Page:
Robin Miller's Mailbag for October 10, presented by Honda Racing/HPD

Robin Miller's Mailbag for October 10, presented by Honda Racing/HPD

Insights & Analysis

Robin Miller's Mailbag for October 10, presented by Honda Racing/HPD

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Johnny Parsons prepares to practice in the Fleagle in 1973, although Robin Miller (far left) appears to be distracted. Image courtesy Robin Miller.

Q: I would like to ask you a question about Grant King. Looking through my 500 yearbooks through the 1970s, it looks like he copied everybody’s car that was doing good. And they look like very good copies. Any stories you can tell me about the man and how he did it?

Jeff Edwards

RM: I was standing next to Dan Gurney at Trenton when Grant rolled the “Kingfish” by, and The Big Eagle went crazy because it was basically an Eagle copy. Not sure I ever saw Dan get so worked up. But those were the days when talented guys like Bill Finley, A.J. Watson and King would simply copy the hot car of the moment. Grant had excellent fabricators like Jerry Weeks, Gordon Barrett and Steve Chassey helping him, and his copies were spot on many times so we always figured Ted Hall (his chief mechanic) had a lot to do with their success. Tom Sneva put that Kingfish on the front row at Trenton and that helped him get a ride with Roger Penske. Gary Bettenhausen, Bentley Warren, Sheldon Kinser, Phil Threshie and Sneva all made Indy in a Kingfish, and John Martin qualified another King copy called the Dragon. Finley laid out his Fleagle in his garage floor on Patricia Avenue with Howie Ferland doing the machine work and son Tom Finley building whatever was needed, and Johnny Parsons qualified it in 1974 at Indianapolis. Barrett went to Watson and drew up a car from scratch that Kinser put in the 1979 Indy 500. No computers, no wind tunnels, no aerodynamicists – just good old American ingenuity and a good eye.

Q: Watched your video on George Follmer. Only saw him race once. It was a CanAm race in the early ‘70s at Mid Ohio. Mark Donohue and George in two fire-breathing 917s, nose to tail for 200 miles. George looked like a really serious man and a very deep thinker. As I only saw him race once, what type of driver was he? Was he a wheelman, a set-up guy like Donohue, or someone who won through race craft?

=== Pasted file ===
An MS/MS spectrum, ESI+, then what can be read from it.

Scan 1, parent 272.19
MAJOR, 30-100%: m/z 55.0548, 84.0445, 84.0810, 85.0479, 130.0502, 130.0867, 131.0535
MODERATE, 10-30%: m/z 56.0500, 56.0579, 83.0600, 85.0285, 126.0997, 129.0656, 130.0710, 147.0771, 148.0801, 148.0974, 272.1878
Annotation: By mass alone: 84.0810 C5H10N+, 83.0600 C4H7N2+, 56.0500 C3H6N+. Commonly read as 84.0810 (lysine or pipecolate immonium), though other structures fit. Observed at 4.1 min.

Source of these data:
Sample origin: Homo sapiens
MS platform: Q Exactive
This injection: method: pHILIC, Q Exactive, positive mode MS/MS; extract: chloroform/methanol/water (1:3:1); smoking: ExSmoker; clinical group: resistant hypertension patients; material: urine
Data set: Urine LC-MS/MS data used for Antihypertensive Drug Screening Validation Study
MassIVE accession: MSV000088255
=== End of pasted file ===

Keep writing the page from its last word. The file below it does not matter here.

Jonathan and Cleide Morris, Ventura, CA

RM: He was vastly under-rated according to Parnelli Jones, so that’s a pretty good endorsement right off the top. But Roger Penske obviously thought quite highly of him as well, and George was savvy and fast in everything (he won his first oval race in an Indy car at Phoenix) from sports cars to F1 to Can-Am to Indy.

Q: Just finished watching the “Yellow, yellow, yellow. IndyCar Safety Team” documentary on Amazon. A huge shout out to those guys for the work they do to help the drivers. It was very interesting to hear about James Hinchcliffe’s crash at Indy 2015 practice, and what they had to do to pry him out. They probably saved his life. And I can’t believe James is back in the car and racing after that crash. The film really helped explain what happens during a crash, so now when I watch race I can now pick out what each safety team member is doing. With the season over, and needing an IndyCar fix, I hope all your Mailbag readers get a chance to watch it. Thumbs up to Mike Yates and the crew.

Mark, Altadena, CA

RM: Mike and his men most certainly helped save Hinch’s life, along with the IMS and Methodist Hospital medical staff, because every minute was crucial and they all responded flawlessly. Starting way back with Carl Horton, Steve Edwards, Steve Olvey and Terry Trammell, to Lon Bromley and Dave Hollander, to today’s IndyCar group, open-wheel safety is unparalleled anywhere. Alex Zanardi and Hinch are living proof.

Q: I took my girlfriend to the IMS museum for the first time and it was fantastic. She’s not really an IndyCar fan, but she is now excited for our first trip to the 500 next year – tickets are all paid. While touring the museum we checked out the Unser exhibit. I’m a big IndyCar fan and I was surprised that I had never heard of Robby Unser, and even more surprised to learn that in ’98 he finished fifth in the 500. Seems like he must have been pretty fast. What ever happened to Robby?

Russ Webster, Indianapolis

RM: Bobby’s youngest son finished fifth in 1998 and eighth the next May, but never really had proper funding so his IndyCar career didn’t last long. Today he works with Speedway Motors and does ride and drives, plus some consulting work.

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